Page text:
Album review: Lovely Creatures by Nick Cave and the Bad Seeds

No mere compilation could do justice to the sweep and fever-dream fecundity of Nick Cave and the Bad Seeds. Thus Lovely Creatures, Cave’s first ever ‘greatest hits’, is best regarded as beginner’s guide to this eternal outsider rather than a definitive survey of his near four-decade career.

Album review: Lovely Creatures by Nick Cave and the Bad Seeds

That said, for the newcomer there’s lots here sure to mesmerise, from the Old Testament goth of ‘Tupelo’ and ‘The Weeping Song’ to the backwoods bacchanalia evoked by ‘Red Right Hand’ (perhaps his poppiest moment) and the wailing, stampeding ‘The Mercy Seat’.

What’s most extraordinary is the manner in which Cave, invariably accompanied by the shrieking violins of regular foil Warren Ellis, has plotted a shape-shifting life in music whilst communicating an essentially unchanged worldview. Always the awkward bystander, his lyrics at their best have the quality of true literature, with their gift for cutting observation and Biblical bombast.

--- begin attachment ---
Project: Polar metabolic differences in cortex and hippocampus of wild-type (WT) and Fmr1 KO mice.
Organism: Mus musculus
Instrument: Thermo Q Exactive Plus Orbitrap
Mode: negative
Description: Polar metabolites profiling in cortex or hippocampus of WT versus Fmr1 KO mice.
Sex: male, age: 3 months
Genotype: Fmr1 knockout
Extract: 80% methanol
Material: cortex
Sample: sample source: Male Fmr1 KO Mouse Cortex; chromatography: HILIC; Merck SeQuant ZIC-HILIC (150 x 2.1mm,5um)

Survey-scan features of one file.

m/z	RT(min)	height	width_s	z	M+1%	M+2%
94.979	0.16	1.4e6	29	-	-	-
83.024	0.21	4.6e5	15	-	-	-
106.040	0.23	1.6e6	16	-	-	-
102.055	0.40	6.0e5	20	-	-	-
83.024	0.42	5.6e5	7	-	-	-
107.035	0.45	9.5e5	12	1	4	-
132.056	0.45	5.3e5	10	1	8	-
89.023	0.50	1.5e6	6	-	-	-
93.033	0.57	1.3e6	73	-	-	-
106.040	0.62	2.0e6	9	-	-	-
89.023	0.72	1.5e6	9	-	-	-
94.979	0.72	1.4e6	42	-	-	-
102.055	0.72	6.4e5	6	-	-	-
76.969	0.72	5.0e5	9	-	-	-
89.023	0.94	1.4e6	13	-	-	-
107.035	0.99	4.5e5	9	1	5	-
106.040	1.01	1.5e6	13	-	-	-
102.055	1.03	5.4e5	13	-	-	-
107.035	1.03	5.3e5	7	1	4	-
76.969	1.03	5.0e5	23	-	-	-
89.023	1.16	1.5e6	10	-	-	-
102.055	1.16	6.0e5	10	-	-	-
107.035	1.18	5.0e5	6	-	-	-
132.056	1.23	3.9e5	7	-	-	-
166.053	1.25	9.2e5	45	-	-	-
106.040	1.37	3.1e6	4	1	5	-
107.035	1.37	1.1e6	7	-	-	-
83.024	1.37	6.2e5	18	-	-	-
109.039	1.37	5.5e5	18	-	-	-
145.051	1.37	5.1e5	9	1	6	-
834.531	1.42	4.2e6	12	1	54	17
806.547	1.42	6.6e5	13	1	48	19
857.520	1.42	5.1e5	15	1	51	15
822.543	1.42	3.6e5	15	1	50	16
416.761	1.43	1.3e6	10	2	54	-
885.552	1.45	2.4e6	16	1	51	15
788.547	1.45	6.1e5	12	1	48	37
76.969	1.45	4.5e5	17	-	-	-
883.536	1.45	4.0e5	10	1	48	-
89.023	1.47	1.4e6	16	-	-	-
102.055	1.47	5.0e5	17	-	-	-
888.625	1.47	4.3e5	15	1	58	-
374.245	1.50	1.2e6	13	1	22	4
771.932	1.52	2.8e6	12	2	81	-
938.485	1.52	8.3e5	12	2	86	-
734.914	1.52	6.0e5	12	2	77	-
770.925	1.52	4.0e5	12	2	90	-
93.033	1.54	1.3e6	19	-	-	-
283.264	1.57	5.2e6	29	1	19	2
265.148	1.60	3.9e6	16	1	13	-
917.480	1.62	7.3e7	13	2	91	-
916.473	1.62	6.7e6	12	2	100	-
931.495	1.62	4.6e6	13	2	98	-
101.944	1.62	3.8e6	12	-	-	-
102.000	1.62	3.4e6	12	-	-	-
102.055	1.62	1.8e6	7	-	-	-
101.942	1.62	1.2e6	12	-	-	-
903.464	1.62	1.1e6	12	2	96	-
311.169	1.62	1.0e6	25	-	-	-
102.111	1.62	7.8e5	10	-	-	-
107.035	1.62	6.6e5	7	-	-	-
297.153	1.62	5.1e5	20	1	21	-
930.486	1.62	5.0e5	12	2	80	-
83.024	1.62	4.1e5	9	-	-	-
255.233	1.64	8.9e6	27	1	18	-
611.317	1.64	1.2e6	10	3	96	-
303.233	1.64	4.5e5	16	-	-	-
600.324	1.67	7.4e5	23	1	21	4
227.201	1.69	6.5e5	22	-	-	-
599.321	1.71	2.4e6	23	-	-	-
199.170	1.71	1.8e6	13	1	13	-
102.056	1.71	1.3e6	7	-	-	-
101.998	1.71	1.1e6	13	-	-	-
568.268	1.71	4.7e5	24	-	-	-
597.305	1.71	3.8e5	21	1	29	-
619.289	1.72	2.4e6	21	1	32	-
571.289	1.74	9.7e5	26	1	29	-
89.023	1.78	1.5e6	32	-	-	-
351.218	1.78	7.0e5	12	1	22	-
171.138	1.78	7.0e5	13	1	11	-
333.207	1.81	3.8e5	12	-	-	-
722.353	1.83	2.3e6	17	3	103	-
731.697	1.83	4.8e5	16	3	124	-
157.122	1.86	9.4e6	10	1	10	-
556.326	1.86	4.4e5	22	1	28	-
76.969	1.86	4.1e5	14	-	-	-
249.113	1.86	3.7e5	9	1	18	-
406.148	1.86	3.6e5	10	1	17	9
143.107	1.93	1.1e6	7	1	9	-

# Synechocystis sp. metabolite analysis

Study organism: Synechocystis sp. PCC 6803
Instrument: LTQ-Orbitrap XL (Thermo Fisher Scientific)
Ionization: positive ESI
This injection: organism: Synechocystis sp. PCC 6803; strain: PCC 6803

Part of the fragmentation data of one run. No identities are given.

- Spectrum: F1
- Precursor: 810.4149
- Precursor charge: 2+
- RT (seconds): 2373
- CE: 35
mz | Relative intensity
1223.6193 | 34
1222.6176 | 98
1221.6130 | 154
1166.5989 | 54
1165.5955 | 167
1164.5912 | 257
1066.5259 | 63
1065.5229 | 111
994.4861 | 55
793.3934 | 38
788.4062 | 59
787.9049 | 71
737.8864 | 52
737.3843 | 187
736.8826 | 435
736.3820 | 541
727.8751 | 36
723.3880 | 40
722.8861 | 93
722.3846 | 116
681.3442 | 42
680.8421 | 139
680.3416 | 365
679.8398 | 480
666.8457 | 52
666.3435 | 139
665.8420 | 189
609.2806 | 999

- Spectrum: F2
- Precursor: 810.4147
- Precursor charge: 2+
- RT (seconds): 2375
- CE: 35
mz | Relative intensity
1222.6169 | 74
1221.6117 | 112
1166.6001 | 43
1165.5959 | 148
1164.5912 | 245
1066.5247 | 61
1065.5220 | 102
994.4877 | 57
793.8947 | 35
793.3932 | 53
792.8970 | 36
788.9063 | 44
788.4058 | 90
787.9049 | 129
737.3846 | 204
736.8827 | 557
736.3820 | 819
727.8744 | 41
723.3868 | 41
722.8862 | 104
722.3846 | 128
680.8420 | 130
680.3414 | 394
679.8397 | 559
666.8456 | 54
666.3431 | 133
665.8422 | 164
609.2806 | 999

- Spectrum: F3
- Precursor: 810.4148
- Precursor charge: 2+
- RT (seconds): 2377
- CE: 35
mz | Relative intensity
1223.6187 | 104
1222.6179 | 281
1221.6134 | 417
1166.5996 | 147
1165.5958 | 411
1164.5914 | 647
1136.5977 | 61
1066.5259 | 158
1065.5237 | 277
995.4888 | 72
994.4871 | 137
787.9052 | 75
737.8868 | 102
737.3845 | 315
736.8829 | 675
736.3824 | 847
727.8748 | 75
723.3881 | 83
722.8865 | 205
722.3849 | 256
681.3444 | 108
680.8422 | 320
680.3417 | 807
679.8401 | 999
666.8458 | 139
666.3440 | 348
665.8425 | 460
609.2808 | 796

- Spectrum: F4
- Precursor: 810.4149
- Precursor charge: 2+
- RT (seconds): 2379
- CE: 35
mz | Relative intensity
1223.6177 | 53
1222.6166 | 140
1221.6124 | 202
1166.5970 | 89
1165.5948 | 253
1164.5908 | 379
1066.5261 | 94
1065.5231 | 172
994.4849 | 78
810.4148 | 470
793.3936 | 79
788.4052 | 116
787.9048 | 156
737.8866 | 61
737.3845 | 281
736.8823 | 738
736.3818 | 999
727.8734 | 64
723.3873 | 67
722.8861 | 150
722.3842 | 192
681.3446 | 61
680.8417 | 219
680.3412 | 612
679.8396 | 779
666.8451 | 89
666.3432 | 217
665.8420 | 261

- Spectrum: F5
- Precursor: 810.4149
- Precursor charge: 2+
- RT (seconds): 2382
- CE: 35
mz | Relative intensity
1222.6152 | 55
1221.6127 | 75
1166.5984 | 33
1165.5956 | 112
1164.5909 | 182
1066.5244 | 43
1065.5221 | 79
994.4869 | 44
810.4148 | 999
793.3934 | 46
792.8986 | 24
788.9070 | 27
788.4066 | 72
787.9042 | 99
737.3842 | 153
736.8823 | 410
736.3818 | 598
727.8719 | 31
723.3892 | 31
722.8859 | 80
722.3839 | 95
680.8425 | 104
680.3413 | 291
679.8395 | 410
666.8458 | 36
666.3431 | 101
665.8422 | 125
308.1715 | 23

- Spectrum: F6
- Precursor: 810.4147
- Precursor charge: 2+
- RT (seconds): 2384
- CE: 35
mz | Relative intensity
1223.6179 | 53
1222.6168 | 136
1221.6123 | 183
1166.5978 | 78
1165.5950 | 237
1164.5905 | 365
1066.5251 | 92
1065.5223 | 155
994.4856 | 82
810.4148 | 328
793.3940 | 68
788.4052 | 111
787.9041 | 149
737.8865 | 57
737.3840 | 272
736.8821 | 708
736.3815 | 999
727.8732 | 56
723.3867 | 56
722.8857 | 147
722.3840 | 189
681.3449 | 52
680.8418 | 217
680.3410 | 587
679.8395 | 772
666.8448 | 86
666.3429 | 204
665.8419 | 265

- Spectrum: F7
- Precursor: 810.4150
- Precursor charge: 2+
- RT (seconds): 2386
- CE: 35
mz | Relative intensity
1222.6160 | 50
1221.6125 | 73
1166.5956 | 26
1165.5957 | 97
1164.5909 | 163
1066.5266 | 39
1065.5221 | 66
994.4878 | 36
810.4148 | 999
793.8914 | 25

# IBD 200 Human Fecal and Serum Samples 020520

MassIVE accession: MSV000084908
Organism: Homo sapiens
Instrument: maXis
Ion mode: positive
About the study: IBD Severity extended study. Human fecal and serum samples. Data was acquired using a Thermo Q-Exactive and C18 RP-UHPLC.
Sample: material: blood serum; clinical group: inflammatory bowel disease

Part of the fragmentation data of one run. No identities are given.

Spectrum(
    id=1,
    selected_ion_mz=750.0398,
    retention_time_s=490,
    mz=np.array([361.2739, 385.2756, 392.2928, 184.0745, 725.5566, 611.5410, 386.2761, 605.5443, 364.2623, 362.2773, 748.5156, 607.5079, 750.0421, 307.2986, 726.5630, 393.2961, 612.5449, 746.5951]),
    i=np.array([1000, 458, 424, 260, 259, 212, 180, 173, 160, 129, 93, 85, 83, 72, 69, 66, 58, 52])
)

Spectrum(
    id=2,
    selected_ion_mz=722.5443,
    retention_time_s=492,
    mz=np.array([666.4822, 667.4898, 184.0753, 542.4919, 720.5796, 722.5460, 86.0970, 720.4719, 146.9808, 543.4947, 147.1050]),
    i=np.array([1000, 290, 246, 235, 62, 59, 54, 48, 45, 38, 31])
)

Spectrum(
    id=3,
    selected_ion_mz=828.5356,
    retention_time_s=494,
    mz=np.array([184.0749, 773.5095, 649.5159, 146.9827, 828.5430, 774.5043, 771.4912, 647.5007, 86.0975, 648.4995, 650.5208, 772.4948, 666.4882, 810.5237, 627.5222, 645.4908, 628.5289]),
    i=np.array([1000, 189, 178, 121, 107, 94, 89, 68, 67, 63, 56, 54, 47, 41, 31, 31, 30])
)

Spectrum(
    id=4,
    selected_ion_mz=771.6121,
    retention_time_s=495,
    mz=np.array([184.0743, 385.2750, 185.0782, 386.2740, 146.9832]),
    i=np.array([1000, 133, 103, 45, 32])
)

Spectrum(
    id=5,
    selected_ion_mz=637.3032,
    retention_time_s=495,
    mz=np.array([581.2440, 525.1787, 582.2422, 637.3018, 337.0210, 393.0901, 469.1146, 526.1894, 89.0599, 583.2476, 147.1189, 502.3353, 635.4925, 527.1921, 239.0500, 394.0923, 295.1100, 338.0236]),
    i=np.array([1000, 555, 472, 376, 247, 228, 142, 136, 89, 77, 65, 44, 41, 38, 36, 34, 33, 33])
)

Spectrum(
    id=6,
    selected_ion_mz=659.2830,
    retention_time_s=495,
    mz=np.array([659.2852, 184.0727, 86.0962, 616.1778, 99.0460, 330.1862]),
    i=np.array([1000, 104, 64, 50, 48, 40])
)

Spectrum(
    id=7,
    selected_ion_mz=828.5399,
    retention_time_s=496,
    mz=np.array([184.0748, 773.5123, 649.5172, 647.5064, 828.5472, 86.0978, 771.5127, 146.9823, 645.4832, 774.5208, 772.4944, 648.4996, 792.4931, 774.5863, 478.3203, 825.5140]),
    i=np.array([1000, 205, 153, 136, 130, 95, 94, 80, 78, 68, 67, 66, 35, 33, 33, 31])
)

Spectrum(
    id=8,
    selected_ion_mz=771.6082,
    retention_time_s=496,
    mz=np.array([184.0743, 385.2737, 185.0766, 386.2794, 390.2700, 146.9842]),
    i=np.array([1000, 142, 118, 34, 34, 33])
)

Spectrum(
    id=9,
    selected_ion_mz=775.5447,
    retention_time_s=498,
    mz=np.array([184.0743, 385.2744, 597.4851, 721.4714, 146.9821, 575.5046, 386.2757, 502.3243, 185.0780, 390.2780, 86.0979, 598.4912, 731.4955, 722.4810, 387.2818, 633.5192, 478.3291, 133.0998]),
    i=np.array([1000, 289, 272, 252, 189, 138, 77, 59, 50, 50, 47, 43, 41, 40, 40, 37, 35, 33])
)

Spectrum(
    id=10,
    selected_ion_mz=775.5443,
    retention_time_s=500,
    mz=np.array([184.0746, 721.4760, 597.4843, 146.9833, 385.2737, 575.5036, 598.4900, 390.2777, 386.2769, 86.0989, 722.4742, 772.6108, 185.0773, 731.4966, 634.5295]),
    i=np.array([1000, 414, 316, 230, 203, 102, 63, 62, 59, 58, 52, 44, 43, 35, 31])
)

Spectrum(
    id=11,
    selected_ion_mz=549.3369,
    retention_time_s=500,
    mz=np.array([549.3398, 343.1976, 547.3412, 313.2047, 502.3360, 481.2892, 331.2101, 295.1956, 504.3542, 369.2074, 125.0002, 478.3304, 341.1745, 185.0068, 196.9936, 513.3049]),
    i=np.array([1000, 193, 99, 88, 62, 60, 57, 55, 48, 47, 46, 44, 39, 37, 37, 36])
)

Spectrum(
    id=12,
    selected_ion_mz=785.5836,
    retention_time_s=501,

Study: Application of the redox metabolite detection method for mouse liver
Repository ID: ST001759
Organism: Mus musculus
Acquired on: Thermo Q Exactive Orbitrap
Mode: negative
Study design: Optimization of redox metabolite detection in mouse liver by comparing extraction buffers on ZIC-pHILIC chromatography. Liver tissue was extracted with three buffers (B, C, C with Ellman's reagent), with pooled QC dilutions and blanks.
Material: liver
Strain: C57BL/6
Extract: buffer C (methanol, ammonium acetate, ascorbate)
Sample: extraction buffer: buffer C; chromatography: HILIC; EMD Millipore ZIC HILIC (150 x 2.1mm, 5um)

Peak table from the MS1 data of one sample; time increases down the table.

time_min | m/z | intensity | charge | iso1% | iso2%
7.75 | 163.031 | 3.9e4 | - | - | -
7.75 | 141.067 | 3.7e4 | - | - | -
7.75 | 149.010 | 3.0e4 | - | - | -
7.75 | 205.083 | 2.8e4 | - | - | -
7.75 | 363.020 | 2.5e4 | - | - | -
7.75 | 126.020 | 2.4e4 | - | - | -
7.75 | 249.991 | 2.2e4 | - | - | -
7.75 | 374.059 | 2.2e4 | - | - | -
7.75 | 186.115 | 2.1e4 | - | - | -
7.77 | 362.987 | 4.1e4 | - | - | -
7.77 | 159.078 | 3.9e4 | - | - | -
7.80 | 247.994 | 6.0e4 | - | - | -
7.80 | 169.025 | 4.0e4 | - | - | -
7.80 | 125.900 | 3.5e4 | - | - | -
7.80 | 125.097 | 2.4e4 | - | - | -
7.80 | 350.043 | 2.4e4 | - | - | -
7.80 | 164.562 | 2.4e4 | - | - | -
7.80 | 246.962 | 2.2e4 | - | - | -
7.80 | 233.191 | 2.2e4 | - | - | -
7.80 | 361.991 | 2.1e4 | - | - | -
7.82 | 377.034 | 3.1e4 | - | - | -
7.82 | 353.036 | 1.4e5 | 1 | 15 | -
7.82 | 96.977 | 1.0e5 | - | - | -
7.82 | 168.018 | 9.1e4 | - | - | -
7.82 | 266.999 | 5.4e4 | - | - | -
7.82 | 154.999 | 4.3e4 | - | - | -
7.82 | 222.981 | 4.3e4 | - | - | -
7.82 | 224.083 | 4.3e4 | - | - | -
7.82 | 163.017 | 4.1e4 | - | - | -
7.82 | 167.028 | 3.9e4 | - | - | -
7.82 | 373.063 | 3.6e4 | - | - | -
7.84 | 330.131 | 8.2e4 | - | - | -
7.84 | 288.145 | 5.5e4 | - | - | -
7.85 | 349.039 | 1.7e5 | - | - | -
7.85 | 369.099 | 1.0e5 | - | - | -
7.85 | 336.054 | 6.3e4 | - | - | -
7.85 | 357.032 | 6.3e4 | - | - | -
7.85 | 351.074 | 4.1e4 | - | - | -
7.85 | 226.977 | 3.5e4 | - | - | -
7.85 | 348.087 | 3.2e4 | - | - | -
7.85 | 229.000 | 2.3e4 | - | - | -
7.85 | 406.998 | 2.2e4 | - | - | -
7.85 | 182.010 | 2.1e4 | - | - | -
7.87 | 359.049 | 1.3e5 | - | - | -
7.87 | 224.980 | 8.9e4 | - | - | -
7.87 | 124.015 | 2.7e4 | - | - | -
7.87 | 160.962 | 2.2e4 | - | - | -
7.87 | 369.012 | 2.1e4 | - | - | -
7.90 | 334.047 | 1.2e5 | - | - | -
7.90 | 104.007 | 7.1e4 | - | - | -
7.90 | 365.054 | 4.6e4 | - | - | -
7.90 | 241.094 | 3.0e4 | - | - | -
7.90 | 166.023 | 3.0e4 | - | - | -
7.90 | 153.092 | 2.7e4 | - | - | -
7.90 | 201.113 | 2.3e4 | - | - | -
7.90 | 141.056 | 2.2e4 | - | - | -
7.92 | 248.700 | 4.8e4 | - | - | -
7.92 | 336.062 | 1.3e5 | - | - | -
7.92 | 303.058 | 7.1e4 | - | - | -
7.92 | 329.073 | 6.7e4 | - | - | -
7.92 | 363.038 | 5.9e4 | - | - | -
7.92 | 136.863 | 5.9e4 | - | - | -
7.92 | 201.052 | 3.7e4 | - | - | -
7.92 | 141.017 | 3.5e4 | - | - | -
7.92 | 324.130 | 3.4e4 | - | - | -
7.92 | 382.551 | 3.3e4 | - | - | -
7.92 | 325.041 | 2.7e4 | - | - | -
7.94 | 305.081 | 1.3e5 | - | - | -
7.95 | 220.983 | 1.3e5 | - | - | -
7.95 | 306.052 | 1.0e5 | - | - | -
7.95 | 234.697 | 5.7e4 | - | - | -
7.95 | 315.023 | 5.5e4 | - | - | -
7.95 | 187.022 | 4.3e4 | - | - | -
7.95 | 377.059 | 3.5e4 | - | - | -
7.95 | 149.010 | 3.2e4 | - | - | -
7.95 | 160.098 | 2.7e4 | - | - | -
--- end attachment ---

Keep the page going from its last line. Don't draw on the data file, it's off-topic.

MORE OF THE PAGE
Indeed, the Cave of 1997’s Into My Arms — one of the great love songs of the decade — is fundamentally the same artist as the individual behind the playful ‘Dig Lazarus Dig!’ and ‘Where The Wild Roses Grow’, the shouldn’t-work-but-does collaboration with Kylie Minogue that anchored his Murder Ballads collection of the mid-1990s (and confirmed the playful streak fans had always discerned just beneath the surface).

Recorded in the aftermath of the death of his teenage son last year’s Skeleton Tree LP was tender, exquisite and almost impossible sit through all at once. There was too much rawness and honesty, as Cave unflinchingly led the listener on a guided tour of his grief. You admired him for sharing — yet were unsettled by the prurience the project evoked.

Lovely Creatures is far more straightforward and will serve as an essential primer to anyone curious about Cave but until now intimidated by the sweep of his songbook. More than that, it stands as testament to Cave’s unique position as pop’s inscrutable preacher man.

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